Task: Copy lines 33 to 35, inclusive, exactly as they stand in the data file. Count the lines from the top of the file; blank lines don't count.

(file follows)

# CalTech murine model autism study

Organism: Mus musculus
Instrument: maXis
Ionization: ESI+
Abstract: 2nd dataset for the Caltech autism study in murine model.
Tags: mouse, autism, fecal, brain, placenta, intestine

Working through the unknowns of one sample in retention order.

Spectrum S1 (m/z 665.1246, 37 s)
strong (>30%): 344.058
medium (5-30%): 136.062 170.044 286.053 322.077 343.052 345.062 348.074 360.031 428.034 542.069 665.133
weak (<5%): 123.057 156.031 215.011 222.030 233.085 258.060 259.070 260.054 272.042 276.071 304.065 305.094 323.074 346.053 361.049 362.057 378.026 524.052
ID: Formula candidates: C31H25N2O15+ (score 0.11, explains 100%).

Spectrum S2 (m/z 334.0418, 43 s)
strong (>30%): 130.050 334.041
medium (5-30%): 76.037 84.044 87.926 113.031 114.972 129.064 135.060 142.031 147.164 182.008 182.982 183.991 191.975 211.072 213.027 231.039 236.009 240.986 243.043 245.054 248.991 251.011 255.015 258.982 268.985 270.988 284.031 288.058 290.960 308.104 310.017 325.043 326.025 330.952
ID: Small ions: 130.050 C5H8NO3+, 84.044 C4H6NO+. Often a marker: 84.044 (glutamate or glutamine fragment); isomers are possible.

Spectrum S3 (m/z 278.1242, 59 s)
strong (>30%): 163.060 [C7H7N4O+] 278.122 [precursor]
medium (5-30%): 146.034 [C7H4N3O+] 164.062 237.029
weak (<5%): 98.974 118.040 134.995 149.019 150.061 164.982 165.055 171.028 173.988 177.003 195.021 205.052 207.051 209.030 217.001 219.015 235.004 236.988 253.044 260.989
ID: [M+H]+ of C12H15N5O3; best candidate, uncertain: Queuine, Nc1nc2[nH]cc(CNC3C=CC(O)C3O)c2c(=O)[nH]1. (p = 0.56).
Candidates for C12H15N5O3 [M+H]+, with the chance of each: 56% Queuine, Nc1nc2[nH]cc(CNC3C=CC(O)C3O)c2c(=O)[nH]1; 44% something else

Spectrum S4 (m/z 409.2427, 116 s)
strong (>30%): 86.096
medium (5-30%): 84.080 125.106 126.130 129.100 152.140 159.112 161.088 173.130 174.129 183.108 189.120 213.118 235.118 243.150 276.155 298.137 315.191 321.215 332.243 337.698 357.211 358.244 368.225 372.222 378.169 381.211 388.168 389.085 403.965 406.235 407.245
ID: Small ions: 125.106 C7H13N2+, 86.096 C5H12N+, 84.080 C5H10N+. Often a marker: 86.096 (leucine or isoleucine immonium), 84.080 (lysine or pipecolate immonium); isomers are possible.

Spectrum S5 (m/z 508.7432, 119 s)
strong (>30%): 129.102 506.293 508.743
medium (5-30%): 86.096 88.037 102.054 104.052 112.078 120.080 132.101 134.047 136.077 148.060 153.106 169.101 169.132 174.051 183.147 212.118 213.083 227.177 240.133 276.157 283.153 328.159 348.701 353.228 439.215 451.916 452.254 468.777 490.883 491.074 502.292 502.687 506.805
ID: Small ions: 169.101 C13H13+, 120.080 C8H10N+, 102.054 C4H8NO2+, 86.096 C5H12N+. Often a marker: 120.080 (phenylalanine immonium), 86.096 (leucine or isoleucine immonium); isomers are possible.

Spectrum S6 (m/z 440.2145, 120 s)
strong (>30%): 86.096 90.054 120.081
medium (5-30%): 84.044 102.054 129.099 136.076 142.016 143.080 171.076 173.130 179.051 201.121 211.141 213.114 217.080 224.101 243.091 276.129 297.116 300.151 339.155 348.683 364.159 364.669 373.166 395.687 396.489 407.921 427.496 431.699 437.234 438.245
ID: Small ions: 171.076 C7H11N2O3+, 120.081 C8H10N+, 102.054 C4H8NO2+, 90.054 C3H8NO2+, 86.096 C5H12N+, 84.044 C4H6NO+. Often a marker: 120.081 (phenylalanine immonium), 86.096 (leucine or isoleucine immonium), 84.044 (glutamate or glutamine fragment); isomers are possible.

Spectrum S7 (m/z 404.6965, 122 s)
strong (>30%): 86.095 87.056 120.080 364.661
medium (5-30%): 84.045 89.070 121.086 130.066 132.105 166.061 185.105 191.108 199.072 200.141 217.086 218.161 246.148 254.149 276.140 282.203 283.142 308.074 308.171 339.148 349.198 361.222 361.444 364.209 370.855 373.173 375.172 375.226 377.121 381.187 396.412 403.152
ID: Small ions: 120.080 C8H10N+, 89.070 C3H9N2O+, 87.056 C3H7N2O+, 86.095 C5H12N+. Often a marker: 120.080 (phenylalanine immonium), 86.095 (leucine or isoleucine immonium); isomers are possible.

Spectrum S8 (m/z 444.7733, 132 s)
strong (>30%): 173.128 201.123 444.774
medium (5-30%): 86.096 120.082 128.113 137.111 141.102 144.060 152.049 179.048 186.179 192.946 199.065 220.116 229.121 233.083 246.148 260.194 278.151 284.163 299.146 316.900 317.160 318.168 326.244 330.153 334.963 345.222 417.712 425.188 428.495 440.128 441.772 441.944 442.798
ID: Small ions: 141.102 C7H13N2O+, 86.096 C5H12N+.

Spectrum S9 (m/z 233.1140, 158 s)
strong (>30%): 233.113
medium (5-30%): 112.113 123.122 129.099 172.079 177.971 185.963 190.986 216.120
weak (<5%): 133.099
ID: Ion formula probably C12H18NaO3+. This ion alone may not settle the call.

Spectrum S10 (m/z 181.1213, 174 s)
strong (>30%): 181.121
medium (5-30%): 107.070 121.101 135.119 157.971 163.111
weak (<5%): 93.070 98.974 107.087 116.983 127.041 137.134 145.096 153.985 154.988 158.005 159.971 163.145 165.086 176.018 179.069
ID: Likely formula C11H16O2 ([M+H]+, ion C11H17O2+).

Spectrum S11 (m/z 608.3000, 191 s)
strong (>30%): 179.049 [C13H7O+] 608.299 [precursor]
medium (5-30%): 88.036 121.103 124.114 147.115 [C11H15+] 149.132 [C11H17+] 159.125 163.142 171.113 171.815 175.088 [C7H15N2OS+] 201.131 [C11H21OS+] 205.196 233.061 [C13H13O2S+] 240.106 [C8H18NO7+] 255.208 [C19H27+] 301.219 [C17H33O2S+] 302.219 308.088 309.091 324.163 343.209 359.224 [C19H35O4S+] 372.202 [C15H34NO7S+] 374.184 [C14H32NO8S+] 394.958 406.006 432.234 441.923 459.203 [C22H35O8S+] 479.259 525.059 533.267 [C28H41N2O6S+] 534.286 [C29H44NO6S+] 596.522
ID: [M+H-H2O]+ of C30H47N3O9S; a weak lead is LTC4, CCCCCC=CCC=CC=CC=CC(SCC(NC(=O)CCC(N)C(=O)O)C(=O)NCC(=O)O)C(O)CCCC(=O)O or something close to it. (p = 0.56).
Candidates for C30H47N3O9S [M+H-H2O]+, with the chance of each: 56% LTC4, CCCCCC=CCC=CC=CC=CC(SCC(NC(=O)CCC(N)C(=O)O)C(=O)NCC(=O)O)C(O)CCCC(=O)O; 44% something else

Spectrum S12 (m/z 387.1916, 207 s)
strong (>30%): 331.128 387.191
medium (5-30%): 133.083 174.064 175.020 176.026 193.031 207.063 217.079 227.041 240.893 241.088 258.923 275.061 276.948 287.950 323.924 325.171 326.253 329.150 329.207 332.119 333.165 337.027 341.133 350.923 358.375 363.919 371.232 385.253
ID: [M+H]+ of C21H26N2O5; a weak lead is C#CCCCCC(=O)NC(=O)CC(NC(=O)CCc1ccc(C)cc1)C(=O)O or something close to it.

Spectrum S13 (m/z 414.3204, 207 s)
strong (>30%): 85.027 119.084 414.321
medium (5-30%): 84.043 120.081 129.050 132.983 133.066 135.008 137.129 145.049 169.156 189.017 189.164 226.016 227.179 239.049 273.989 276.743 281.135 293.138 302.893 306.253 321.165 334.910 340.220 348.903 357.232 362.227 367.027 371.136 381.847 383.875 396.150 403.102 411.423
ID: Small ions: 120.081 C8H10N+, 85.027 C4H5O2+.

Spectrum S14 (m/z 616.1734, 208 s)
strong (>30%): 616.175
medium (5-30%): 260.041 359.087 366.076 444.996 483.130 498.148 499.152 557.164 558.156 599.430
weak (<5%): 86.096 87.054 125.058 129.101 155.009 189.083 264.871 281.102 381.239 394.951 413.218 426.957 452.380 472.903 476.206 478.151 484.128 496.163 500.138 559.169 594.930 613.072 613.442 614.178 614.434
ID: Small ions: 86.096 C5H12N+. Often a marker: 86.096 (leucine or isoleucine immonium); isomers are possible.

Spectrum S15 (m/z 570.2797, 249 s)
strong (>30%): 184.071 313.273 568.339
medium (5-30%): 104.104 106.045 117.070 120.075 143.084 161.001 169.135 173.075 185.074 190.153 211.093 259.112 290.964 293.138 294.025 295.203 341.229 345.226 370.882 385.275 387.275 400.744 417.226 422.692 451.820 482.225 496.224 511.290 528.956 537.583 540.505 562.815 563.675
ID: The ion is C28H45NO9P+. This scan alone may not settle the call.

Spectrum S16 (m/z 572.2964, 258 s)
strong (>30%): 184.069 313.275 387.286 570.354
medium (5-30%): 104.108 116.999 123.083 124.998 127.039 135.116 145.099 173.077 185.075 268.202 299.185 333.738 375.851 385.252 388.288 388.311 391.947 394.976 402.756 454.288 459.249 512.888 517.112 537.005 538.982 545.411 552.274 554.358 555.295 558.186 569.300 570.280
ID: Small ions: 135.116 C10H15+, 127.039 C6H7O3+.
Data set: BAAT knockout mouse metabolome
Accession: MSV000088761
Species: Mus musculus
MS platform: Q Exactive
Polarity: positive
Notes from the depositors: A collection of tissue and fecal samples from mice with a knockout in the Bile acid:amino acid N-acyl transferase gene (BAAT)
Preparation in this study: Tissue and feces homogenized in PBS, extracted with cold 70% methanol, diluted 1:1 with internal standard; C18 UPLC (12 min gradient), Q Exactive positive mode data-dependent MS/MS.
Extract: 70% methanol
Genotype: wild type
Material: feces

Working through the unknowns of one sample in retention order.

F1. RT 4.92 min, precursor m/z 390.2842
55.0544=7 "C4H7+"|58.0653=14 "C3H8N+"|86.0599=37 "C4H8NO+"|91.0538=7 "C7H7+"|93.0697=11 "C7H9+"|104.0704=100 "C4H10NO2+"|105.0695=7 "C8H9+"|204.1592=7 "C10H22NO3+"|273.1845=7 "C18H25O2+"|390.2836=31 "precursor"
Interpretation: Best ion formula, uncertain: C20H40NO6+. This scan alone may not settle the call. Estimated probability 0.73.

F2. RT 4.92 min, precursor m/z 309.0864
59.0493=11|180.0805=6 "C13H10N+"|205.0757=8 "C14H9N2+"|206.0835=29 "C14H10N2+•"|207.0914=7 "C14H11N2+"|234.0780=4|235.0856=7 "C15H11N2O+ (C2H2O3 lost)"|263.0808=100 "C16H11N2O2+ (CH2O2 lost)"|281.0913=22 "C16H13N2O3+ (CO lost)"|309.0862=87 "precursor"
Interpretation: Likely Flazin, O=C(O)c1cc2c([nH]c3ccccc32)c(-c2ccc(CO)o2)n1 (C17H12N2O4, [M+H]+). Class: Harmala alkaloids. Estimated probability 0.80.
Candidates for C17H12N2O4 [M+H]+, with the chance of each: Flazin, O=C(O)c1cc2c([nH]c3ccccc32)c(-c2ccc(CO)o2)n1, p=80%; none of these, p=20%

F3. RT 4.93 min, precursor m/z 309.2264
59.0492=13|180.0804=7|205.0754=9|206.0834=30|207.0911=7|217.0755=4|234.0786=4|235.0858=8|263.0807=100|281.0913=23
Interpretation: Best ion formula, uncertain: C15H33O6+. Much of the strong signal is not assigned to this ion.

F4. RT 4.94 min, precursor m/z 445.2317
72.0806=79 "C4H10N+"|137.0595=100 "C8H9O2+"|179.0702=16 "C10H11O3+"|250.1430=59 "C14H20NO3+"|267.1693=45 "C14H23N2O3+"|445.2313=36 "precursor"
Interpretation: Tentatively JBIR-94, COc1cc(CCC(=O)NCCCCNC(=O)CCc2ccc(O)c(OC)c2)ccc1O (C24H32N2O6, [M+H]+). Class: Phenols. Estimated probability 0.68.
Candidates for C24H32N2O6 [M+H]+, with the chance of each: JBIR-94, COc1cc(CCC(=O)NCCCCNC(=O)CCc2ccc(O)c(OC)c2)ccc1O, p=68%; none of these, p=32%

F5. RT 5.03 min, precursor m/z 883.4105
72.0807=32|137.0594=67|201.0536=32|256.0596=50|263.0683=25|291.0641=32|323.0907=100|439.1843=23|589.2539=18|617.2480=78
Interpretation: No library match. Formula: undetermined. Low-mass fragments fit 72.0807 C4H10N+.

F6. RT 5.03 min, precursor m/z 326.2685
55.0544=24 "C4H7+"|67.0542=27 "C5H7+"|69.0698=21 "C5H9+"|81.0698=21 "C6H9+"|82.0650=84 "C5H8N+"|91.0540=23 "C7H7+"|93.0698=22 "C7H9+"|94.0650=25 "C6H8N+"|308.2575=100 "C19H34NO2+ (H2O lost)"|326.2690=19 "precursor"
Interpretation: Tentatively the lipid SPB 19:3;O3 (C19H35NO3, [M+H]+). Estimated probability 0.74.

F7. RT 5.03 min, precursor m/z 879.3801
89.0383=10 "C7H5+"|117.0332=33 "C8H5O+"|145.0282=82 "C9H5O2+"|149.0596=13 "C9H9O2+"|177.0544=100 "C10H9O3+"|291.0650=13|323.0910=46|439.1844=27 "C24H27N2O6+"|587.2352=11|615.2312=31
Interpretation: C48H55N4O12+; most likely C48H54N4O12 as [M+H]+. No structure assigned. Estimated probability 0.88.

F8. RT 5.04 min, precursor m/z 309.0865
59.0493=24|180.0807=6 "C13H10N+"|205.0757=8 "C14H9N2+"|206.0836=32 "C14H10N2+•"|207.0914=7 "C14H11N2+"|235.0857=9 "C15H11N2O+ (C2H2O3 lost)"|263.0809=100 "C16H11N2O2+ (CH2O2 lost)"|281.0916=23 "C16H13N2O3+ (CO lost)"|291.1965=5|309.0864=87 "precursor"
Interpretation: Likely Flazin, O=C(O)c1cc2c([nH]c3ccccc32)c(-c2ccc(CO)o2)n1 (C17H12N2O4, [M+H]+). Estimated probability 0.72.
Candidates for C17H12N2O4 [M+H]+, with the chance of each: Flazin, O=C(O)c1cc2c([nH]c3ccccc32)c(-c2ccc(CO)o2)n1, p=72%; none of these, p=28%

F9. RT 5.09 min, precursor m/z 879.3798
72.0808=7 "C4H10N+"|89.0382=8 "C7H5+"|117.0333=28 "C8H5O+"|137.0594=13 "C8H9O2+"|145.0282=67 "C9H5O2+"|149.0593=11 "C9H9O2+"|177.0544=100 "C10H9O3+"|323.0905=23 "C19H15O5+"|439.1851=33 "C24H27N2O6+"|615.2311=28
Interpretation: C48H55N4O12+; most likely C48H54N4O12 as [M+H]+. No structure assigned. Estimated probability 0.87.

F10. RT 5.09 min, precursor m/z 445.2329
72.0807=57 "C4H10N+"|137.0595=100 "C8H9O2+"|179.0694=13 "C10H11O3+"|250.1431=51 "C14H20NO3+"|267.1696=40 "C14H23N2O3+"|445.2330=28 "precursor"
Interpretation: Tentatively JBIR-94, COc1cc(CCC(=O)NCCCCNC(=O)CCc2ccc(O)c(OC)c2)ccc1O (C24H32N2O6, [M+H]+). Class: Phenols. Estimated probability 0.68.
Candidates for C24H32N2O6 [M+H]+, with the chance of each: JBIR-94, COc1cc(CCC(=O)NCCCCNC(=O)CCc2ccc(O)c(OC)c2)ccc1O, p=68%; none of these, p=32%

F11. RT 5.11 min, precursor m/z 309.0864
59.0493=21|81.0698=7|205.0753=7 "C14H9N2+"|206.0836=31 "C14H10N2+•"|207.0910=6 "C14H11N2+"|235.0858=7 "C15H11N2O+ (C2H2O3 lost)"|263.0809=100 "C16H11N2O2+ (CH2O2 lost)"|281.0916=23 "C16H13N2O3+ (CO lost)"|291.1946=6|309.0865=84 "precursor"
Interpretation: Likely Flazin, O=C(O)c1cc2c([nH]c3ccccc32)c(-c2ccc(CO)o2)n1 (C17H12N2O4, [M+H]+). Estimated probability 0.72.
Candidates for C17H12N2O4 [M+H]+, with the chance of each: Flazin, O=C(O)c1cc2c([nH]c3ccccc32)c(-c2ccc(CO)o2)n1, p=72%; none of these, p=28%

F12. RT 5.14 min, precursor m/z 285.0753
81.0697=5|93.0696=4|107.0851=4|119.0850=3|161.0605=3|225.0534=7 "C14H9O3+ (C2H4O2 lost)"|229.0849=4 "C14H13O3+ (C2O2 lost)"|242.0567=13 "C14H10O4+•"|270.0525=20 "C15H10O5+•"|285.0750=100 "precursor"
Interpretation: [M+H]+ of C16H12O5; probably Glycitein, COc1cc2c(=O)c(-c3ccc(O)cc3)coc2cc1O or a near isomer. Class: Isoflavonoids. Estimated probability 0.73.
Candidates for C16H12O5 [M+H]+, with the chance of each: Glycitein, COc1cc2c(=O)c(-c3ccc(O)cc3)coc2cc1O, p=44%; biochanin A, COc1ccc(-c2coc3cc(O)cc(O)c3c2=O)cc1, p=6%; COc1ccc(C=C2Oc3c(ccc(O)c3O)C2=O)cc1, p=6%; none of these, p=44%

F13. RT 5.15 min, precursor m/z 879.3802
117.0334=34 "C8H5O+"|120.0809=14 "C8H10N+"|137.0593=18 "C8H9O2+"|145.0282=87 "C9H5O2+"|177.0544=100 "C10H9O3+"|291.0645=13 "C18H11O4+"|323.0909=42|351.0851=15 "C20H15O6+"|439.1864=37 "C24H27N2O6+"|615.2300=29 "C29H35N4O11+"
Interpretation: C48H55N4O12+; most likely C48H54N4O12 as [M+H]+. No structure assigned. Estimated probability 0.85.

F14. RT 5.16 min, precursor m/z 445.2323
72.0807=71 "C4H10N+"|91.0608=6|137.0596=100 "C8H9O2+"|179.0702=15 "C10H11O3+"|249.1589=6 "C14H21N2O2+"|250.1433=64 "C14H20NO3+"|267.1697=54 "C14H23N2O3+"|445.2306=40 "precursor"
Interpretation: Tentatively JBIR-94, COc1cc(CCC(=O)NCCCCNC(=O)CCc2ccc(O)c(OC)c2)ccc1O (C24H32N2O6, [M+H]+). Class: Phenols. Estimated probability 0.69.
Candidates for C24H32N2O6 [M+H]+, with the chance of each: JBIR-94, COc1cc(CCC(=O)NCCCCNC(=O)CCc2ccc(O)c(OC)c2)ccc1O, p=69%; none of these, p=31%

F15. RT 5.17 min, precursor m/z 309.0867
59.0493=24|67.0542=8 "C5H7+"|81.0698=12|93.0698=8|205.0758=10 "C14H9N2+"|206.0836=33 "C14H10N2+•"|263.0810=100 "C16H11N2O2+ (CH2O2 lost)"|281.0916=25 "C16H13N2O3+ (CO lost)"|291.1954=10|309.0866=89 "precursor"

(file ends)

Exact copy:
medium (5-30%): 84.044 102.054 129.099 136.076 142.016 143.080 171.076 173.130 179.051 201.121 211.141 213.114 217.080 224.101 243.091 276.129 297.116 300.151 339.155 348.683 364.159 364.669 373.166 395.687 396.489 407.921 427.496 431.699 437.234 438.245
ID: Small ions: 171.076 C7H11N2O3+, 120.081 C8H10N+, 102.054 C4H8NO2+, 90.054 C3H8NO2+, 86.096 C5H12N+, 84.044 C4H6NO+. Often a marker: 120.081 (phenylalanine immonium), 86.096 (leucine or isoleucine immonium), 84.044 (glutamate or glutamine fragment); isomers are possible.

Spectrum S7 (m/z 404.6965, 122 s)